Oil-rich Libya has been mired in chaos since dictator Moamer Kadhafi was ousted and killed in a popular uprising backed by a NATO air campaign a decade ago.
Its UN-recognised government is based in Tripoli, while eastern strongman Khalifa Haftar supports a parallel administration based in the east. A myriad of militias is also vying for control.
Here is a timeline of the Mediterranean country's descent into turmoil.
Encouraged by Arab Spring uprisings in Tunisia and Egypt, demonstrations erupt in Libya in February 2011.
A coalition led by Washington, Paris and London lends its backing to an armed revolt.
Kadhafi, in power for 42 years, flees the capital but is captured and killed on October 20.
Three days later, the rebel National Transitional Council (NTC) declares Libya "liberated".
In August 2012, the NTC hands over power to a transitional authority, the General National Congress (GNC).
US ambassador Chris Stevens and three American staff are killed in a September 11, 2012 attack on their consulate in Libya's second city, Benghazi. An Al-Qaeda-linked jihadist group is blamed.
A car bomb in April 2013 targets France's embassy in Tripoli, wounding two French guards.
Most foreign delegations withdraw.
Haftar launches an offensive in May 2014 against jihadist groups in Benghazi.
Several military officers from the east join his self-styled Libyan National Army.
As nationalists and Islamists vie for power, legislative polls are held in June and a parliament is elected, dominated by anti-Islamists.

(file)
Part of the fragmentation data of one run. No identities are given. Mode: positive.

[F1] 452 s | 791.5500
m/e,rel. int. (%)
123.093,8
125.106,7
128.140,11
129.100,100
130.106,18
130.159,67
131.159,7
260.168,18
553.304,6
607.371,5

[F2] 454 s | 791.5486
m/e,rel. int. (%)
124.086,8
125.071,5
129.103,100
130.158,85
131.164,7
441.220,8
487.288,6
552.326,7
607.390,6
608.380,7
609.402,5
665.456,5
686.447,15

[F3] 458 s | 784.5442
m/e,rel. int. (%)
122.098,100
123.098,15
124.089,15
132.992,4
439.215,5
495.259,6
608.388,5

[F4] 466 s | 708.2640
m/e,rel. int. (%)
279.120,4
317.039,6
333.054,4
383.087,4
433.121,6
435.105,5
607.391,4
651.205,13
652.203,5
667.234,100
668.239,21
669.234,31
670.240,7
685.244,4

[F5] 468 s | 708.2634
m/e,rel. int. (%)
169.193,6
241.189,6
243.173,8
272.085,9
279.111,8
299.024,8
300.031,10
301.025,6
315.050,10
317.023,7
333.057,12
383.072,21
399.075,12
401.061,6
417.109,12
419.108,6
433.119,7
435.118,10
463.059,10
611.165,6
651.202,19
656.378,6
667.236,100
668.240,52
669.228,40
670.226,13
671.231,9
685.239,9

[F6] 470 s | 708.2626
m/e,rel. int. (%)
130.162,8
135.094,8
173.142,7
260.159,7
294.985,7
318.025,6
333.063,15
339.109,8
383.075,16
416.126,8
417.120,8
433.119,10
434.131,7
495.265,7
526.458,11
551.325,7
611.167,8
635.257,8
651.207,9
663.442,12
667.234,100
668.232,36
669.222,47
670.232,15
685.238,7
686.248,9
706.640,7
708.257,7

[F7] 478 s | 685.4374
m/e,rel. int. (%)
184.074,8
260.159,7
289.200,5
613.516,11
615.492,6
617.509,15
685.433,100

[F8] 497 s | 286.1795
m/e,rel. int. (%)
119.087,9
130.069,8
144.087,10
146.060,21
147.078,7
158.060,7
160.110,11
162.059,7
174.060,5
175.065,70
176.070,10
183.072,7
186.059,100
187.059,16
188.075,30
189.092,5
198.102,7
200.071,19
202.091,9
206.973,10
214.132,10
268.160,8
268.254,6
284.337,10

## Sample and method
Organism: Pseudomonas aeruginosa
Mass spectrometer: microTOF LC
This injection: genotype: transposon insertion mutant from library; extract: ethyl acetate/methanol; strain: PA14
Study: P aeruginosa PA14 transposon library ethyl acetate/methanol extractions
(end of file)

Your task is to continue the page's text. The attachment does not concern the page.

But Islamist-led militias contest the results and storm Tripoli in August, restoring the GNC to power.
The elected house, which has international recognition, takes refuge in the eastern city of Tobruk.
Thus, the country finds itself with two governments and two parliaments.
After months of negotiations and international pressure, lawmakers from the rival parliaments sign an accord in December 2015 to set up a Government of National Accord (GNA).
In March 2016, GNA chief Fayez al-Sarraj arrives in Tripoli to set up the new government, but Haftar's rival administration refuses to recognise its authority.
Haftar announces the "total liberation" of Benghazi from jihadists in July 2017, after more than three years of fighting.
He is backed by neighbouring Egypt and the United Arab Emirates, later also forming links with Russia.
In January 2019, Haftar launches an offensive into oil-rich southern Libya. His forces seize the region's capital, Sebha, and one of the country's main oil fields.
In April, Haftar orders his troops to advance on Tripoli.
Russia is reported to have sent mercenaries in November 2019 to help Haftar's forces.
A UN report in December accuses several countries of breaching a 2011 arms embargo by supplying both camps.
In January 2020, Turkey announces the deployment of troops to help the Tripoli government, opening the way to a series of battlefield breakthroughs for the GNA.
Government hits back
In early June, government forces say they have overrun Haftar's last western stronghold, Tarhuna, the launchpad of the abortive assault on Tripoli.
They start an operation to retake Sirte, a strategic crossroads between the east and west of the country.
In June 2020, Egyptian President Abdel Fattah al-Sisi threatens a "direct" intervention if the government forces advance on Sirte.
On October 23, the rival governments sign a "permanent" ceasefire agreement after five days of UN-hosted talks in Geneva.
The following month, both sides agree at UN-led talks to hold elections on December 24, 2021.
On February 5, Libyan delegates at UN-led talks in Switzerland chose Abdul Hamid Dbeibah as prime minister of a transitional unity government, along with a three-member presidency council, to steer the country through to the elections.